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Ohio Innocence Project Takes Case To Court For First Time On Oct. 1


The Ohio Innocence Project gets its first major day in court on Friday, Oct. 1, when a petition filed by the project on behalf of Christopher Lee Bennett will be heard in the Stark County Common Pleas Court.

Date: 9/29/2004 12:00:00 AM
By: Carey Hoffman
Phone: (513) 556-1825

UC ingot   The Ohio Innocence Project gets its first major day in court on Friday, Oct. 1, when a petition filed by the project on behalf of Christopher Lee Bennett will be heard in the Stark County Common Pleas Court.

Bennett’s petition is based on new evidence developed by University of Cincinnati law students, working under the guidance of UC Associate Professor of Law Mark Godsey. Godsey is also the faculty director for the Lois and Richard Rosenthal Institute for Justice/Ohio Innocence Project. He and Ohio Innocence Project Administrative Director John Cranley will be serving as co-counsel for Bennett during the petition process.

The Ohio Innocence Project is based in the UC College of Law as part of the Lois and Richard Rosenthal Institute for Justice, offering UC law students an outlet for unique, real-world legal experiences.

Friday’s hearing is scheduled to begin at 9 a.m. in the courtroom of Stark County Judge V. Lee Sinclair. Bennett’s defense is scheduled to present their case in support of overturning his conviction at the start of Friday’s proceedings. Bennett is currently serving a nine-year sentence for aggravated vehicular homicide.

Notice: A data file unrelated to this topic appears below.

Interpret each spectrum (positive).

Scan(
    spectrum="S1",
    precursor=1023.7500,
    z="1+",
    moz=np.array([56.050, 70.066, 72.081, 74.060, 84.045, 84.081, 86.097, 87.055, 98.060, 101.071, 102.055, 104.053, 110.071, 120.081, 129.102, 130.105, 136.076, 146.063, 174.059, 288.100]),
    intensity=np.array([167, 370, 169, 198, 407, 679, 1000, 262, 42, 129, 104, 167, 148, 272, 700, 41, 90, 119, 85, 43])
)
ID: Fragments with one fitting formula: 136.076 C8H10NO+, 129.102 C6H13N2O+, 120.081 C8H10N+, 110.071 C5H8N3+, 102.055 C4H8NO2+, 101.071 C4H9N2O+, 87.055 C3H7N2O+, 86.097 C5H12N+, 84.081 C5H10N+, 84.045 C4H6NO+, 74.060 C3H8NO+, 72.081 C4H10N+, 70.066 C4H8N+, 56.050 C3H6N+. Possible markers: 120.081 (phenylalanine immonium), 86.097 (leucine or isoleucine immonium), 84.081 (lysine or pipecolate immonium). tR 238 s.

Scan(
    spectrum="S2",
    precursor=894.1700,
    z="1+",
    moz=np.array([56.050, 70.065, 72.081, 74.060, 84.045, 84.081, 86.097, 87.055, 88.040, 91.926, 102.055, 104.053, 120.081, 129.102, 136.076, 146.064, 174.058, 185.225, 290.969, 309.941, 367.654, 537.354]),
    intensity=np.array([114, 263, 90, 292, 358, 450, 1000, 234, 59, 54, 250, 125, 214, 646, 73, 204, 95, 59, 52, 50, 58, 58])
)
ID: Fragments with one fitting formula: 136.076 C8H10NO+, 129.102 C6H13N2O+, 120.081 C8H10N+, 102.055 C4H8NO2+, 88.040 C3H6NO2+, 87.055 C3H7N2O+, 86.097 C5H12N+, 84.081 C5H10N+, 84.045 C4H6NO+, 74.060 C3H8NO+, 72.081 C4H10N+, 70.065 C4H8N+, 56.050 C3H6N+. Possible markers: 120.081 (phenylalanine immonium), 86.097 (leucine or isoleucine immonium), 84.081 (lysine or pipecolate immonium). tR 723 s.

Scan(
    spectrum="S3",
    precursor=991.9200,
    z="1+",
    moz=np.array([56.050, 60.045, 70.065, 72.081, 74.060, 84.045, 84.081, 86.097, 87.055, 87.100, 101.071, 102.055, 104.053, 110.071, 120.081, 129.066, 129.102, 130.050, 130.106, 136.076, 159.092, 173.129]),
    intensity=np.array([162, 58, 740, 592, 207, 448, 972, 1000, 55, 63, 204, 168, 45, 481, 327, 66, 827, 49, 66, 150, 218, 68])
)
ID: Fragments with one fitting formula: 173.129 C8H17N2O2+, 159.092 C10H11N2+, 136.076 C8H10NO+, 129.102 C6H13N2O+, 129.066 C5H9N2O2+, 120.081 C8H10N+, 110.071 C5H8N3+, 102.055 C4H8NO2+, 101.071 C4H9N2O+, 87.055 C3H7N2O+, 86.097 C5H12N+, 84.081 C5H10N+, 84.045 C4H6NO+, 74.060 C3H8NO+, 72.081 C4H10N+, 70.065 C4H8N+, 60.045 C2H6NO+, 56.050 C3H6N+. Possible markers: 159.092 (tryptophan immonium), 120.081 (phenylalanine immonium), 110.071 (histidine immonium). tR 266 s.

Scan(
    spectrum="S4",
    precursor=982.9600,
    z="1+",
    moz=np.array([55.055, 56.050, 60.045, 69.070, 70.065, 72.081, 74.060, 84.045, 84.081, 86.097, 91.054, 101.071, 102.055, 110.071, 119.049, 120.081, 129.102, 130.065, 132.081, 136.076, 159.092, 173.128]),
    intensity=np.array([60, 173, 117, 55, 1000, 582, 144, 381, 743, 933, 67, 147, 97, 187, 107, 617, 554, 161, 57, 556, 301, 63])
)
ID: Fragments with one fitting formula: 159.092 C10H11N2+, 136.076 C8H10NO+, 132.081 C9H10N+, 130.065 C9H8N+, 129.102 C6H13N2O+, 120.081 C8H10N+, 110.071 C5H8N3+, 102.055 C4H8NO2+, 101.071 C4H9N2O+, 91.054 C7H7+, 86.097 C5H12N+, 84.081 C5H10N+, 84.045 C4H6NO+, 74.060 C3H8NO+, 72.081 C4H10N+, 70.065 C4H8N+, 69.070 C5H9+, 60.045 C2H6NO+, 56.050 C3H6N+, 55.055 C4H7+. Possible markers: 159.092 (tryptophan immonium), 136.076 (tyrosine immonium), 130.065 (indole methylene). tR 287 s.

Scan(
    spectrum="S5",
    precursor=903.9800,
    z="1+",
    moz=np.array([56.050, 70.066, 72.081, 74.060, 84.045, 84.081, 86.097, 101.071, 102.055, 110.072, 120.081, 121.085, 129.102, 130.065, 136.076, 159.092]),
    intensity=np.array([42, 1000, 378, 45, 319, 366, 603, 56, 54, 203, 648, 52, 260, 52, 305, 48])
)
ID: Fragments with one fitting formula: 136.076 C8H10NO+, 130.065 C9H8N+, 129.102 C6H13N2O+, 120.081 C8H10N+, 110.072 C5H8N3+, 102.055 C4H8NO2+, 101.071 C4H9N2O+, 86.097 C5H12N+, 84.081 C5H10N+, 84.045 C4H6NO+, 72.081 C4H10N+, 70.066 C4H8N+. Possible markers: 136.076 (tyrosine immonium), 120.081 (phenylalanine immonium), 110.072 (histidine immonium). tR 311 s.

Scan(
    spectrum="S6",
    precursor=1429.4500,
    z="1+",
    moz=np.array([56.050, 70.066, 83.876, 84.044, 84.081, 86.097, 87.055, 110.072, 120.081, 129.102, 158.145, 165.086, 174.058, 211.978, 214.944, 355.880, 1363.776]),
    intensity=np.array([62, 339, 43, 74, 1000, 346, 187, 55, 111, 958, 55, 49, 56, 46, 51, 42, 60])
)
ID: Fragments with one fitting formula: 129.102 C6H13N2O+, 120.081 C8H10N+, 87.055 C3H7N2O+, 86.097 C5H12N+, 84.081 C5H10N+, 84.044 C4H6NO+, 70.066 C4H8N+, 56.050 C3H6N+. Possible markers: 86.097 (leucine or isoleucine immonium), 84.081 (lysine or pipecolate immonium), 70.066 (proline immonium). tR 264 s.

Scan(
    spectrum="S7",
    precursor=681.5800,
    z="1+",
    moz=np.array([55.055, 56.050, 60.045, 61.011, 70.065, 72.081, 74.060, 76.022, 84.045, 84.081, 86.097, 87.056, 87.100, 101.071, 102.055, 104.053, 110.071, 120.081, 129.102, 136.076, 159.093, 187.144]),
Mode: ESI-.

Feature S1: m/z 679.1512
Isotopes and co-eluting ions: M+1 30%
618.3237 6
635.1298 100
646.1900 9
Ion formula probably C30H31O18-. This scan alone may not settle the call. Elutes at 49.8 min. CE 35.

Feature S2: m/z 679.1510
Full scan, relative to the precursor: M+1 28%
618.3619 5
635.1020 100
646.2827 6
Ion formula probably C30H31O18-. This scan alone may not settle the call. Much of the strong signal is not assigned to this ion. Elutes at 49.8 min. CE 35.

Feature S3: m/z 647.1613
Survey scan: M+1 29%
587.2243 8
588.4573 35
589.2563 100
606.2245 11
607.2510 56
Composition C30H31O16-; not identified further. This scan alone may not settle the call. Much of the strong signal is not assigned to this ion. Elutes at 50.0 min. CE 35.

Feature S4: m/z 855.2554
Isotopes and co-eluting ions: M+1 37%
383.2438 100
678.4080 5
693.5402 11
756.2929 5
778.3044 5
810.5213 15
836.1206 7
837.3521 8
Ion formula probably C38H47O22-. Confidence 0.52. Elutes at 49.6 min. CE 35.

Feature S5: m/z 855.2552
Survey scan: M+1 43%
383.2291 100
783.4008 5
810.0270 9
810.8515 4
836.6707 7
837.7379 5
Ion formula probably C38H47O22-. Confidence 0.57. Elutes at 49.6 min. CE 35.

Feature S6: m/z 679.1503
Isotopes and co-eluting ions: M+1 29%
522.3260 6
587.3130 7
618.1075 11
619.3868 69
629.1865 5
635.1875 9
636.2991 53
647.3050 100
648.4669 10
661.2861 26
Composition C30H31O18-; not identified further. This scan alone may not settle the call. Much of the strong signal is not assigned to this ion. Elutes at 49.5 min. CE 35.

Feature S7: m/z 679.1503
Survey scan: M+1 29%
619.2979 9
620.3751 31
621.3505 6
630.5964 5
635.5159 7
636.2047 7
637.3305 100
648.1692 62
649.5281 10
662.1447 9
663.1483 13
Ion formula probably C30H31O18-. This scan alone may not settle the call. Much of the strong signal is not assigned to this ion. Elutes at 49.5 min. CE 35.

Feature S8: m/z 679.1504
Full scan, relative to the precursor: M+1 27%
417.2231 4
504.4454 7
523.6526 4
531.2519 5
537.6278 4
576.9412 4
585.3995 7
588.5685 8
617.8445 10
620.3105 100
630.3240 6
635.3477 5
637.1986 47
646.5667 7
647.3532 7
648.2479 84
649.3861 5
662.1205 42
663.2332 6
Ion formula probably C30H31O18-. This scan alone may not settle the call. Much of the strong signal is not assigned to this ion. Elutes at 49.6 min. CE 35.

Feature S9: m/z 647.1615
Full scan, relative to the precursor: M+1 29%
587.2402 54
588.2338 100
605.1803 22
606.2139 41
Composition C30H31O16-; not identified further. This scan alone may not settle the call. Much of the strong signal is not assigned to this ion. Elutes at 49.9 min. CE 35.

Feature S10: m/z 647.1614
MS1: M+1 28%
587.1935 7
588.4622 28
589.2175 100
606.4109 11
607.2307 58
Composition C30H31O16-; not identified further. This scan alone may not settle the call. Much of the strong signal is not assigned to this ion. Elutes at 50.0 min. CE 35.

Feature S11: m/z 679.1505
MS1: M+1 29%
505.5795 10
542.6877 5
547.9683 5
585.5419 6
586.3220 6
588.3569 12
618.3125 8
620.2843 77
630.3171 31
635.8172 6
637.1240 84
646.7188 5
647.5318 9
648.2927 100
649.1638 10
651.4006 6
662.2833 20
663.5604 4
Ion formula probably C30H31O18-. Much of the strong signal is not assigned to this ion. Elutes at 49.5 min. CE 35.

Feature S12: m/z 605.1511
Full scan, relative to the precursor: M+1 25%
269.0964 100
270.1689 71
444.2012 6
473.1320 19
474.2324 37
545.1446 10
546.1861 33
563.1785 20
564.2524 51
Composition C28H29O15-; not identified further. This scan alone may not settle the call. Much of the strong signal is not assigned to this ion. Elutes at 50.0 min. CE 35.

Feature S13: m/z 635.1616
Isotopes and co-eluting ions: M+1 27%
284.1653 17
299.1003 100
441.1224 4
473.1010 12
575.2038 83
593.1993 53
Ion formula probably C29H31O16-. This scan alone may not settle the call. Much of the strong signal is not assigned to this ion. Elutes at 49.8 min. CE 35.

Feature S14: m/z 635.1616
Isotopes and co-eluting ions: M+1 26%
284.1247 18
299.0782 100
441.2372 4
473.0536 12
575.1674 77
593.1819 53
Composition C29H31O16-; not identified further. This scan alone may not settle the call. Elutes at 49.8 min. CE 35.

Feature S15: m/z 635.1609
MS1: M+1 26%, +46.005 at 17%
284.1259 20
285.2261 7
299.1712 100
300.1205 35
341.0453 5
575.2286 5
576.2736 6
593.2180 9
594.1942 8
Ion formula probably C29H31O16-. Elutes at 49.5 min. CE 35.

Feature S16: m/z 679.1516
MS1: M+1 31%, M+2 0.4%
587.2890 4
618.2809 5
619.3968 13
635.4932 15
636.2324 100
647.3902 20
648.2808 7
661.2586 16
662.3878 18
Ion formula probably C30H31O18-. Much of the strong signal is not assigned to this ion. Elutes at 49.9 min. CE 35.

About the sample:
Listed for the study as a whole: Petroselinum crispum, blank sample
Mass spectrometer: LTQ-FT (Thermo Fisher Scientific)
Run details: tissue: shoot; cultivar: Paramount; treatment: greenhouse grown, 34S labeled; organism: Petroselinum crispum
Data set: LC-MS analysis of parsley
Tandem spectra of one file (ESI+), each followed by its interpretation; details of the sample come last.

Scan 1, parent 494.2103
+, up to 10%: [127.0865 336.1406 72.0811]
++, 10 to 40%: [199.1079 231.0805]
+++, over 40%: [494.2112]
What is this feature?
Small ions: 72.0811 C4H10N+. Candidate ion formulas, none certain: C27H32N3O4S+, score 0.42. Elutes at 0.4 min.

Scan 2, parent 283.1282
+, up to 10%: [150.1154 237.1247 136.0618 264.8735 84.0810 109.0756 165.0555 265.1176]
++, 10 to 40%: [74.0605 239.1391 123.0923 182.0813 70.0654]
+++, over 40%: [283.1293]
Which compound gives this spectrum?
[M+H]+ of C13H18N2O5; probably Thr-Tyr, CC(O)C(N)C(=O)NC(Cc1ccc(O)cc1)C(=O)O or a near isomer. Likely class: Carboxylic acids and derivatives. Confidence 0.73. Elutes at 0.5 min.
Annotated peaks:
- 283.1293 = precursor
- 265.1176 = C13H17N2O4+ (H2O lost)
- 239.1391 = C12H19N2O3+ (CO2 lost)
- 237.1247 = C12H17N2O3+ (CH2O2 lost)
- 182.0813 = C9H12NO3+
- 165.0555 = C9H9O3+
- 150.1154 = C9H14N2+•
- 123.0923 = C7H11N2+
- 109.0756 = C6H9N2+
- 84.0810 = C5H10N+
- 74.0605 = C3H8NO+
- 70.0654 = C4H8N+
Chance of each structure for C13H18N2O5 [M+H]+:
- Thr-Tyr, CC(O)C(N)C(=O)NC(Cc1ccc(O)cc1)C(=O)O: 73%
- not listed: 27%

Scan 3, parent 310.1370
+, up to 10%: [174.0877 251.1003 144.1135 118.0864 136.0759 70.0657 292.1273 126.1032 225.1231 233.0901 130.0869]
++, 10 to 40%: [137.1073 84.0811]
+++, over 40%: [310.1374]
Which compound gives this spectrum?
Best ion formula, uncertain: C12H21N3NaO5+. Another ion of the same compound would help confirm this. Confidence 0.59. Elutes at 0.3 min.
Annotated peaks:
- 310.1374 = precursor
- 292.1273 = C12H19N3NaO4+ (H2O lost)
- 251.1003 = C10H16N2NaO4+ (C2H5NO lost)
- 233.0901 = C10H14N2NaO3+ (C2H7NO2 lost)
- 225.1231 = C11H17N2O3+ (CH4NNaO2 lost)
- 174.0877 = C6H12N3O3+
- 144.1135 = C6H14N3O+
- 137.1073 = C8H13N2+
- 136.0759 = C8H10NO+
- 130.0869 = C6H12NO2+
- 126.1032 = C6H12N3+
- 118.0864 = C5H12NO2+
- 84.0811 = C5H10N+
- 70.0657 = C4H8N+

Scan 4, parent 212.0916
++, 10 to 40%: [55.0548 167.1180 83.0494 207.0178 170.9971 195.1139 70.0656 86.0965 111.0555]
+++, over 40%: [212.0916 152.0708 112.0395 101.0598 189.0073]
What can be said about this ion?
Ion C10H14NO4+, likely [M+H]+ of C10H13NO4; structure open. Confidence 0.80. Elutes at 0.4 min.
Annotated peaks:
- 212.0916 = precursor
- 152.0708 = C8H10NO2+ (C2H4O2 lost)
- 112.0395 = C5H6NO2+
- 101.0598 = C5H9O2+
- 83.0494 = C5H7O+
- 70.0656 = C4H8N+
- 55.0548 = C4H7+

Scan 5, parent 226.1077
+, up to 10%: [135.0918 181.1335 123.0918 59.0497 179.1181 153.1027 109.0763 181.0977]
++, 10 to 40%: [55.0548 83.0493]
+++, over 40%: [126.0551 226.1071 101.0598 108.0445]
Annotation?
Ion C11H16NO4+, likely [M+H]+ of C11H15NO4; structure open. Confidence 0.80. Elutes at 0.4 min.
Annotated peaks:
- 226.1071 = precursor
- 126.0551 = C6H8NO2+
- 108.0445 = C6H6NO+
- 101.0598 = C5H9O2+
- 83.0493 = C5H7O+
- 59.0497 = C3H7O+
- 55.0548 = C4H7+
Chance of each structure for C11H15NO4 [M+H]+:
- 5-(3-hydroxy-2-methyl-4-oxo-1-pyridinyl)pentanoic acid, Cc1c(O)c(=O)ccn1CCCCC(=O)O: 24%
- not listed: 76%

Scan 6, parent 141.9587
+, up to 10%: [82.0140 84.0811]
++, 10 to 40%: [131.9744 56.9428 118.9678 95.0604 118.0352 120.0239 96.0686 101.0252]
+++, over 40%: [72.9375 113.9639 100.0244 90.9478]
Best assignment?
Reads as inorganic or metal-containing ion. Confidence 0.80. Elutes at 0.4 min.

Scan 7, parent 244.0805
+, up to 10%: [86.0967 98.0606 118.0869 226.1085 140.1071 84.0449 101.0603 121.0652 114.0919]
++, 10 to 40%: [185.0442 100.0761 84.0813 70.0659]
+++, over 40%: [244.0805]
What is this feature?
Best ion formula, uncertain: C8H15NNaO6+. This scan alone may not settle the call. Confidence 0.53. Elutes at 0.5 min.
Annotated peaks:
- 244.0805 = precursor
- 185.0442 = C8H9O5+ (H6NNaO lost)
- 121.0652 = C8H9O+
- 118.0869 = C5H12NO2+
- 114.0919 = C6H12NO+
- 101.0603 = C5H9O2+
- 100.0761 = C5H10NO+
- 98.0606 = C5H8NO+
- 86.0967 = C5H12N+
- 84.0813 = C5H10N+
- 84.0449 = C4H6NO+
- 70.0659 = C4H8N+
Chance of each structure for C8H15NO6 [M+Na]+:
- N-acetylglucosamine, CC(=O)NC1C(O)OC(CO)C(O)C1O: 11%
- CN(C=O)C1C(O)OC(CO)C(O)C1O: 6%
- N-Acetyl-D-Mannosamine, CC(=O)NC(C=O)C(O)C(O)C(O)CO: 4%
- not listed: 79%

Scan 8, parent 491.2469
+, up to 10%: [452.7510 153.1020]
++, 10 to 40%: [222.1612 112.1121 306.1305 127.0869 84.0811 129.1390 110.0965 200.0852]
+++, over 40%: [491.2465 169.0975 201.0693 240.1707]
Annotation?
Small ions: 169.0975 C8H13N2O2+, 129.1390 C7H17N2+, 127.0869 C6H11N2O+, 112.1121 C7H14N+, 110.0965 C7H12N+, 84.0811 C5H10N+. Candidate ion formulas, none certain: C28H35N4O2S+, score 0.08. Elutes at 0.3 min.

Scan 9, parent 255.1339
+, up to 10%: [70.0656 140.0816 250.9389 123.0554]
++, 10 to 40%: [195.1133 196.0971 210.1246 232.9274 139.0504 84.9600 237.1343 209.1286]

Bennett pled guilty in the 2001 death of Ronald Young after the van in which they were riding crashed. Bennett, however, suffered significant head injuries in the crash and has no memory of the accident.

Evidence initially developed by the prosecution suggested that Bennett was the driver, but additional new evidence – including DNA analysis and new witness testimony – produced through investigation by UC law students participating in the Ohio Innocence Project now makes a strong case that Bennett could not have been behind the wheel.

DNA evidence from the passenger’s side of the dashboard in the van that crashed was submitted for review with Cincinnati’s Hoxworth Blood Center. It showed that blood found in a paper towel and around a rock found deep within a crack where the windshield and the dashboard met came from Bennett, and Bennett only. Additionally, a small cluster of hair and scalp found within the passenger’s side defrost vent also was a match for Bennett.

Finally, Young had no injuries consistent with a windshield impact or that were producing the type of blood-loss pattern seen on the windshield.

Bennett says the only reason he pled guilty in the first place was because he had no memory of the accident, and the prosecution had a witness that placed Bennett on or around the driver’s seat when he arrived at the accident. Young’s body was found on the floor between the passenger’s side and center console.

Investigation by the Ohio Innocence Project students found that a nearby resident to the crash scene, Lee Meadows, was actually on the scene before the prosecution’s witness. Meadows states in an affidavit that he arrived only seconds after the accident, and that he found Bennett in the passenger’s side seat of the van with his right arm extended out the open van window.

Bennett’s counsel at the time of his prosecution neither sought out additional witnesses for interview nor pursued DNA or accident reconstruction expert testimony.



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